Dirr, flanked by her parents, at the Alpha Omega Alpha Honor Medical Society ceremony earlier this year. Photo provided

“My parents always said, ‘We are here to give back,’” she explained. “So it’s just always been something I’ve lived by – kind of like second nature.”

But don’t mistake that kindness for softness. Despite the friendly exterior, Dirr is as tough as they come. And it’s that refusal to quit, to lean in when things get difficult, that have defined who she is her entire life. And nowhere – outside of possibly medical school – was that determination more evident than on the dance floor. 

“I still identify as a retired ballerina,” she said with a laugh. “I just did a workout this morning, and I was dying.”

While most ballet dancers begin at a very young age, Dirr started much later – around the eighth grade. Her mother, an avid dancer who took ballet recreationally for years, had always tried to get her daughter to tag along to one of her classes. Finally, one day Dirr agreed and joined her mom. It was anything but love at first plie.

“Honestly, I was so bad that first time, I had to come back because I couldn’t finish on that note,” she said. 

And come back she did. For the next five years, ballet was the thing that kept her focused, taught her to be more resilient, to work harder. It brought her great friends, newfound confidence. It led her to undergraduate school at the University of South Carolina, a school with strong programs in both dance and biology.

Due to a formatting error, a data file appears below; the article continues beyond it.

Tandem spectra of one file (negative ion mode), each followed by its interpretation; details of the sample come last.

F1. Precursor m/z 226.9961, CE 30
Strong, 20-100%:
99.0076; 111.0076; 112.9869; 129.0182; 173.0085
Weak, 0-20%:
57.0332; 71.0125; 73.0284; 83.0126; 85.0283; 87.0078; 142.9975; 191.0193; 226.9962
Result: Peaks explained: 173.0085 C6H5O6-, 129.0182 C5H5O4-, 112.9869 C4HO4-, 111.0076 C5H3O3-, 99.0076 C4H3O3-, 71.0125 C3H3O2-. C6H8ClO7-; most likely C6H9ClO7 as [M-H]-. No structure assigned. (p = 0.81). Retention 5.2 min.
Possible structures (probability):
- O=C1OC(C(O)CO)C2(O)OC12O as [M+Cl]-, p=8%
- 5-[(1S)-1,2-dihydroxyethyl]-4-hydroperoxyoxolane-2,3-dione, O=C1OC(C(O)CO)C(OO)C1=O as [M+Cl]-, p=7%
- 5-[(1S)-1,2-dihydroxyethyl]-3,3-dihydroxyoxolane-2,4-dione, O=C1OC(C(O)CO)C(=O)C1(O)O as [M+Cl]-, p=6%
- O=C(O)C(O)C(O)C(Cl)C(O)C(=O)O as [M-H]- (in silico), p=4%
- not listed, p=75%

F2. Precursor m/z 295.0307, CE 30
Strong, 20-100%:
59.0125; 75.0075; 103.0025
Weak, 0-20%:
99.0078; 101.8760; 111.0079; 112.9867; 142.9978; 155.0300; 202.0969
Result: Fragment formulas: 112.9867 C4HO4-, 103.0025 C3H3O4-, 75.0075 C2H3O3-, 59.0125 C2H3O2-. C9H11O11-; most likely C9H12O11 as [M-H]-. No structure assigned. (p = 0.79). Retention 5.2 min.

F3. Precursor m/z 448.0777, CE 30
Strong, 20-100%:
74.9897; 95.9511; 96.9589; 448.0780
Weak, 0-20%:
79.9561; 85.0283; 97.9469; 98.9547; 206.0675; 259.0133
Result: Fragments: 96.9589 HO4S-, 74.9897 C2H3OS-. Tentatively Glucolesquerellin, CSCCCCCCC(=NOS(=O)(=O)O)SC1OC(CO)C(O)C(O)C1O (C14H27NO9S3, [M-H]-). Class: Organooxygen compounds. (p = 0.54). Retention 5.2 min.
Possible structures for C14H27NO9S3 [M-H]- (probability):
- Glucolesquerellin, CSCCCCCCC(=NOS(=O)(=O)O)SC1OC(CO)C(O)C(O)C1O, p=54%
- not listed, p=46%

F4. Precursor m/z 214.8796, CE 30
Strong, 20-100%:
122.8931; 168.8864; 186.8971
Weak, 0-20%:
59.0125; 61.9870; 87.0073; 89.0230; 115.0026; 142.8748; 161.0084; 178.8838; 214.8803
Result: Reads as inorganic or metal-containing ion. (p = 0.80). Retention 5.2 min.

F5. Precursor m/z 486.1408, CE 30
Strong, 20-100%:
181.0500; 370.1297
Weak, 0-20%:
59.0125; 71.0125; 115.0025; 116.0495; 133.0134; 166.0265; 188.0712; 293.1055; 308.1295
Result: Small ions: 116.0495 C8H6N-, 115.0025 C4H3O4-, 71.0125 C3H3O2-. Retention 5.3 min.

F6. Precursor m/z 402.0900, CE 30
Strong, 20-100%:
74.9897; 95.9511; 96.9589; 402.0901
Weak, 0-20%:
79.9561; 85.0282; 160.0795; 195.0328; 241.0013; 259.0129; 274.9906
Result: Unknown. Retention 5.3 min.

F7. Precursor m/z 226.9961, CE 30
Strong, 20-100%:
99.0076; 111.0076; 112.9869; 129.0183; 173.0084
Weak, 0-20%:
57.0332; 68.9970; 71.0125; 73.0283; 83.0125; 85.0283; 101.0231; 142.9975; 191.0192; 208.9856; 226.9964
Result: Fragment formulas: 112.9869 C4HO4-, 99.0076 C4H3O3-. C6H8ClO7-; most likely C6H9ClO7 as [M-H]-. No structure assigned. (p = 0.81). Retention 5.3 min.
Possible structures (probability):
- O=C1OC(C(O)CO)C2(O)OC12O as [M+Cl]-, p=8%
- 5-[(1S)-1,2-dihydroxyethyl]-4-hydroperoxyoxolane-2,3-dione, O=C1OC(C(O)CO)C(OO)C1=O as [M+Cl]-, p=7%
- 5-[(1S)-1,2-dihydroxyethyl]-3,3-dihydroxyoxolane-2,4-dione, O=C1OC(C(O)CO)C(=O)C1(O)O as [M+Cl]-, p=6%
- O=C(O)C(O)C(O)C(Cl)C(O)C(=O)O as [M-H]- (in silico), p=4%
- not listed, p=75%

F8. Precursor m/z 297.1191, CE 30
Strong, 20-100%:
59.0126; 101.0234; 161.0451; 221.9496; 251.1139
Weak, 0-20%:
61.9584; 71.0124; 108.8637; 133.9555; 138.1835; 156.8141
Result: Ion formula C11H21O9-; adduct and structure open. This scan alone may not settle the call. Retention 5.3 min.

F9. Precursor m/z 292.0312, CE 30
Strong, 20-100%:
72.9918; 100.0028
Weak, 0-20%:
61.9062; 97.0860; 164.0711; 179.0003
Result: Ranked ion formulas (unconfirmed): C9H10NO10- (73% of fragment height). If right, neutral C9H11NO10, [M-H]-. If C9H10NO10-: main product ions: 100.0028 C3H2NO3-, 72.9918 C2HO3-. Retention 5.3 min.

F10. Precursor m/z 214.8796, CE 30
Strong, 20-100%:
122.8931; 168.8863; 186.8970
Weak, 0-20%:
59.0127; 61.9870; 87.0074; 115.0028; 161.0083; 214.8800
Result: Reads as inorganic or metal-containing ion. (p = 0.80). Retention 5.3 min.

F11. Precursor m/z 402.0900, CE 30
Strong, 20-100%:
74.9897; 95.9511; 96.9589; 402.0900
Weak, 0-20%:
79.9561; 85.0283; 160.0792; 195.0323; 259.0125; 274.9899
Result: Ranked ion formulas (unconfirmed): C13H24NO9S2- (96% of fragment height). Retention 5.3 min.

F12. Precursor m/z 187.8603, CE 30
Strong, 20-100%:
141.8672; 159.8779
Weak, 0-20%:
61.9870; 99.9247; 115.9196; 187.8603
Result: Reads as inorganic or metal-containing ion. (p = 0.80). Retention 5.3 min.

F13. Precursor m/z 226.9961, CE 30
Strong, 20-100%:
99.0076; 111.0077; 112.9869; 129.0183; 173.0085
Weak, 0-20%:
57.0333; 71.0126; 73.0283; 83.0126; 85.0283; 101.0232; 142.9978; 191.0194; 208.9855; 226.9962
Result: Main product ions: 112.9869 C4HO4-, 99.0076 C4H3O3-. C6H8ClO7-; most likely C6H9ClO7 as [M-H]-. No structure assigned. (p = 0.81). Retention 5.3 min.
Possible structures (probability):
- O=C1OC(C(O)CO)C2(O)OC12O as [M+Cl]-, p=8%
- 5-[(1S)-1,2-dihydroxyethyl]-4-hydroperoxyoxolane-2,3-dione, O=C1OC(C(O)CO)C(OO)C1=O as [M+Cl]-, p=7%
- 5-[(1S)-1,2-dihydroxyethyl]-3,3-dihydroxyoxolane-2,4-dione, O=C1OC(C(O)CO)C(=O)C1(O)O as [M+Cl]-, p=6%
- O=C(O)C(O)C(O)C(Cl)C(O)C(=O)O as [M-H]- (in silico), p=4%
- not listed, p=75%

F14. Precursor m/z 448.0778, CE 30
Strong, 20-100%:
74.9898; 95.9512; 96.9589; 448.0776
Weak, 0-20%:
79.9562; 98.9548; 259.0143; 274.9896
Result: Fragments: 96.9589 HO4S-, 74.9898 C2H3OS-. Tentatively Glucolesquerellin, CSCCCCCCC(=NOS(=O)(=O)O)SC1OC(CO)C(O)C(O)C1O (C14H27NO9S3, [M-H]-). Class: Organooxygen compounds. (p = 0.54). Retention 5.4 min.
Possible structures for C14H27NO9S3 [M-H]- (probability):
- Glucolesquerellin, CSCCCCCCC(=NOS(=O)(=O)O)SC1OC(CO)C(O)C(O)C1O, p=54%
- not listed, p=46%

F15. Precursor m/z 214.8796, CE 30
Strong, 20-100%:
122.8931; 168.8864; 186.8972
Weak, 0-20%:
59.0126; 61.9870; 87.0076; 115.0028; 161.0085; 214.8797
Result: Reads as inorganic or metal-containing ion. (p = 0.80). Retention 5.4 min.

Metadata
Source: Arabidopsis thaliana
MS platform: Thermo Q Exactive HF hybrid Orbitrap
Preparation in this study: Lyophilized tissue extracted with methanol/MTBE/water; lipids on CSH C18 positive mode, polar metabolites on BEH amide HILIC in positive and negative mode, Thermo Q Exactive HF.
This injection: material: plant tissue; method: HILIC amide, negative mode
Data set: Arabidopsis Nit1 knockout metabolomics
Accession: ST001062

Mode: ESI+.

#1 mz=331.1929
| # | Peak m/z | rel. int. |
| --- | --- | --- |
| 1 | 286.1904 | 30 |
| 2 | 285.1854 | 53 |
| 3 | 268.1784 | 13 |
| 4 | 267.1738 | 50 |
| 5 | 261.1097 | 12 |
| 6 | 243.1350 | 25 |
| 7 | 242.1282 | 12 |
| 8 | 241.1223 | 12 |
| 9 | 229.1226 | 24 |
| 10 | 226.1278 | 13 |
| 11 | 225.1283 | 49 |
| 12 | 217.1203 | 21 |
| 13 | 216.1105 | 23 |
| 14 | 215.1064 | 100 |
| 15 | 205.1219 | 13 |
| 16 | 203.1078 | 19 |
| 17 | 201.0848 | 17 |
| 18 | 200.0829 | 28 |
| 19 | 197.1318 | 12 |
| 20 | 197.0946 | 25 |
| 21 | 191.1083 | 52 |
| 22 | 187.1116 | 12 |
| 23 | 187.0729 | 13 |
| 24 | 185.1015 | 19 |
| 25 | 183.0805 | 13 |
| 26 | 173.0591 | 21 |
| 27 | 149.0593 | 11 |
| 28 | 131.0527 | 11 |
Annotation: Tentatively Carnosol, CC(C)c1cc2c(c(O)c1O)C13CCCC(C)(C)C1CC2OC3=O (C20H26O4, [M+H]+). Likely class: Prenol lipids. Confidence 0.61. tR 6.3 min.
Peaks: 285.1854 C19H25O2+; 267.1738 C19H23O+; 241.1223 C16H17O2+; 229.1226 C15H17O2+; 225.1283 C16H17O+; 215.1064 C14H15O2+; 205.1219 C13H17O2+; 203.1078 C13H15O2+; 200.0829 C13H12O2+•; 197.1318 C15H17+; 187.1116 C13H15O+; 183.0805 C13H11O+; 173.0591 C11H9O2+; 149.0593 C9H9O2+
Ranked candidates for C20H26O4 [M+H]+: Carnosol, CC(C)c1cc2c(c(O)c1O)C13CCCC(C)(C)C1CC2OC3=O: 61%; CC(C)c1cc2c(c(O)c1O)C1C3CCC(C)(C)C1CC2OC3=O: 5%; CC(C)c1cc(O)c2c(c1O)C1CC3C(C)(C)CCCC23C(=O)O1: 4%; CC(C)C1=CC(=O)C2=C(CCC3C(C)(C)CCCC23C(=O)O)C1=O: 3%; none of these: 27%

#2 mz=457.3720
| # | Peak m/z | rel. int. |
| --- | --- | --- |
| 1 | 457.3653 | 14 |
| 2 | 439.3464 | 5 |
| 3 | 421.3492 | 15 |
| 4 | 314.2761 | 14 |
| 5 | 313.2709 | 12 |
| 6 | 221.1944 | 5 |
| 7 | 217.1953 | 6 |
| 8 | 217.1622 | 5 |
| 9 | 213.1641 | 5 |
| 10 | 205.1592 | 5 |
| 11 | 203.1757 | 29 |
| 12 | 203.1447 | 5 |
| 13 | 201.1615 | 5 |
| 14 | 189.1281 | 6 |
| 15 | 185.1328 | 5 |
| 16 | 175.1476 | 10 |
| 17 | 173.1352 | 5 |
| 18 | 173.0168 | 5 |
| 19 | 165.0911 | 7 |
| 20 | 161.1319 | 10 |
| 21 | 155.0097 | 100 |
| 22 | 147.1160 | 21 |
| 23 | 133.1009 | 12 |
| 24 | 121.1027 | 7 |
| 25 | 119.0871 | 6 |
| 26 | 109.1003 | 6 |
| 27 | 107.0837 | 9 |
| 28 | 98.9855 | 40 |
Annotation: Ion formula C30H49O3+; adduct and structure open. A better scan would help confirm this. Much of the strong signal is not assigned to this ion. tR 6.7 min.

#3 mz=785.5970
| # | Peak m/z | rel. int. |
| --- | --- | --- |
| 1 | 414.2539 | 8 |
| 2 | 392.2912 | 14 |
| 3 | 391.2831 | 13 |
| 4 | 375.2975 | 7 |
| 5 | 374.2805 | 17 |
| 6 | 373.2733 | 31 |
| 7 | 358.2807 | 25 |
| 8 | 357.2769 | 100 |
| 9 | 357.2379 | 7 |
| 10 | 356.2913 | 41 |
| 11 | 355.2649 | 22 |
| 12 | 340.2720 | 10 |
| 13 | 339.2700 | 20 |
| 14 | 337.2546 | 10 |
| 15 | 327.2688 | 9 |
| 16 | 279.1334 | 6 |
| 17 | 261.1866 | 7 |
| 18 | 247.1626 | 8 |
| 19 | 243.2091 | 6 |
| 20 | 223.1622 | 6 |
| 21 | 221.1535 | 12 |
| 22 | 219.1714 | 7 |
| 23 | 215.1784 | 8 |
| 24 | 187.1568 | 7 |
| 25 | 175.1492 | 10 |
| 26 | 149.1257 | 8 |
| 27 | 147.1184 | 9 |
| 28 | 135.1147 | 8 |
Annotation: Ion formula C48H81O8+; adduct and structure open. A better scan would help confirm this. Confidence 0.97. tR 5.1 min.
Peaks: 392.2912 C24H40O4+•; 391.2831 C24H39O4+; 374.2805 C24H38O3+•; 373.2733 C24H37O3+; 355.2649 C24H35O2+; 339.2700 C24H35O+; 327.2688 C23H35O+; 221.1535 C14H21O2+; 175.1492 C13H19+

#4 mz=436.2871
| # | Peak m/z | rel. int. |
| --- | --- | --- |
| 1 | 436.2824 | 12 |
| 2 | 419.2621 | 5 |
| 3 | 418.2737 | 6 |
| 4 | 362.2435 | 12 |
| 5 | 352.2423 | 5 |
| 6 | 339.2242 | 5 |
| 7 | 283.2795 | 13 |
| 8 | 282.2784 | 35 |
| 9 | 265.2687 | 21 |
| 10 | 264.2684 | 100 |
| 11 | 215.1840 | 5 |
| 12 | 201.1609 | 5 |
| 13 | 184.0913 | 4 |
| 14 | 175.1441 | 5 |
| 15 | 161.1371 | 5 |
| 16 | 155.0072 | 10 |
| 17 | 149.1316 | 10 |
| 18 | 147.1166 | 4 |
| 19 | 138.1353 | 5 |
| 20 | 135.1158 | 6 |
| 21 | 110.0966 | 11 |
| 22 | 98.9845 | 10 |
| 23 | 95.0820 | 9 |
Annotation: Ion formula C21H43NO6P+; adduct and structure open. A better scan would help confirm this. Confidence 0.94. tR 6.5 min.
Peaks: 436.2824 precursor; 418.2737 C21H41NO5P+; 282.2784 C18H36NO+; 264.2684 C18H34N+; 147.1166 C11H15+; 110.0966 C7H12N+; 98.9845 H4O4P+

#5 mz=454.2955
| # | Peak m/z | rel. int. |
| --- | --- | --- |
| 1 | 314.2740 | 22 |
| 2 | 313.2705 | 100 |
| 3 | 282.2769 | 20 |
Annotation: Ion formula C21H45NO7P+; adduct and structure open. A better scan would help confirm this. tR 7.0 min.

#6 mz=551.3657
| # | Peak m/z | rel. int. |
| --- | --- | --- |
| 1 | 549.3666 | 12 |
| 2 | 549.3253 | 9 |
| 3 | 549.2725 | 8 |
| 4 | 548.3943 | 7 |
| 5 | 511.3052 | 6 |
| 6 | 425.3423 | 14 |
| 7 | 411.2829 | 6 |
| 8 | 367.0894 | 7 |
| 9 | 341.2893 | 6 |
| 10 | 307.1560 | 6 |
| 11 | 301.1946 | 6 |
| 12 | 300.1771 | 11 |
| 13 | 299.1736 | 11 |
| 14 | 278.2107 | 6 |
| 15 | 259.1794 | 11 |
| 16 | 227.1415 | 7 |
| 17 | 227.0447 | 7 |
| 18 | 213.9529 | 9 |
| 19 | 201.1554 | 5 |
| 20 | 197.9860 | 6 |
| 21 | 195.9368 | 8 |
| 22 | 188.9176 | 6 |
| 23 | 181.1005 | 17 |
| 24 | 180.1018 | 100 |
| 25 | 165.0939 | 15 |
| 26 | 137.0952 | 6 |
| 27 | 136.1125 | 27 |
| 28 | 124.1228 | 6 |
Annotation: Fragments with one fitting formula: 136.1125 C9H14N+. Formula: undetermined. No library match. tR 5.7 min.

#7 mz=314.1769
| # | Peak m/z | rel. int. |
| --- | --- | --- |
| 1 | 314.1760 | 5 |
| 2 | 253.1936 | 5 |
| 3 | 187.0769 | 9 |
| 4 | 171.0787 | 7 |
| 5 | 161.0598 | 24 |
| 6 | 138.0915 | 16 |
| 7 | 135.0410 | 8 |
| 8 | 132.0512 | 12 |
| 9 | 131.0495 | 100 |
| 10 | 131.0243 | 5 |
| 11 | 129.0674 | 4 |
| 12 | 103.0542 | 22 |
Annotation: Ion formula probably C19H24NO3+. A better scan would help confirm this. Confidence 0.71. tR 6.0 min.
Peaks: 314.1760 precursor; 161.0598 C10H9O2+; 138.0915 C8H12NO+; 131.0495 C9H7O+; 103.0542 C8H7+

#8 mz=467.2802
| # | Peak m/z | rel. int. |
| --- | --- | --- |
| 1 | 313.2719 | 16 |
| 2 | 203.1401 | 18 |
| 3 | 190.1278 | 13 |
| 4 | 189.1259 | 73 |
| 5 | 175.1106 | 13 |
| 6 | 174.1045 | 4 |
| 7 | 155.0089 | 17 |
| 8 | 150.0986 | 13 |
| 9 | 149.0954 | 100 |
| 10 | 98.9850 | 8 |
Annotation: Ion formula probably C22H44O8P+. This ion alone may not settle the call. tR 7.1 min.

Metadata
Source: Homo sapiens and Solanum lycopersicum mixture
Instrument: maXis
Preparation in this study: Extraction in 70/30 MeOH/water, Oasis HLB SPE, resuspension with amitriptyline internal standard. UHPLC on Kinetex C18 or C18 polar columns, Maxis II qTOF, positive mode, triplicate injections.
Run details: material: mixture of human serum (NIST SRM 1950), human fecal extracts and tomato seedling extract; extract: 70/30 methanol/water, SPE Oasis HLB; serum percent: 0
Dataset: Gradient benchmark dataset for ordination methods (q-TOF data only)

“It helped me realize you get as much out of a day as you can put into it,” she said. “With dancing, you have to learn how to react to difficulty, to deal with constructive criticism. The hours are long, and you can get really exhausted, but you have to keep going. Medicine is the same way. There is no doubt it helped prepare me for medical school.”

Hard work, her faith and her family. Those were everything to Dirr, until six years ago, when she added one more arrow to her quiver: a 6-foot-6 knight in shining pinstripes.

Going the (long) distance

After graduating from USC, Dirr’s friend – who was dating one of the Gamecocks’ baseball players – set her up with one of her boyfriend’s former teammates. 

The first time Dirr met Jordan Montgomery, she remembered liking him right away. More than his easy smile, his laidback attitude, what appealed to Dirr most was his kindness.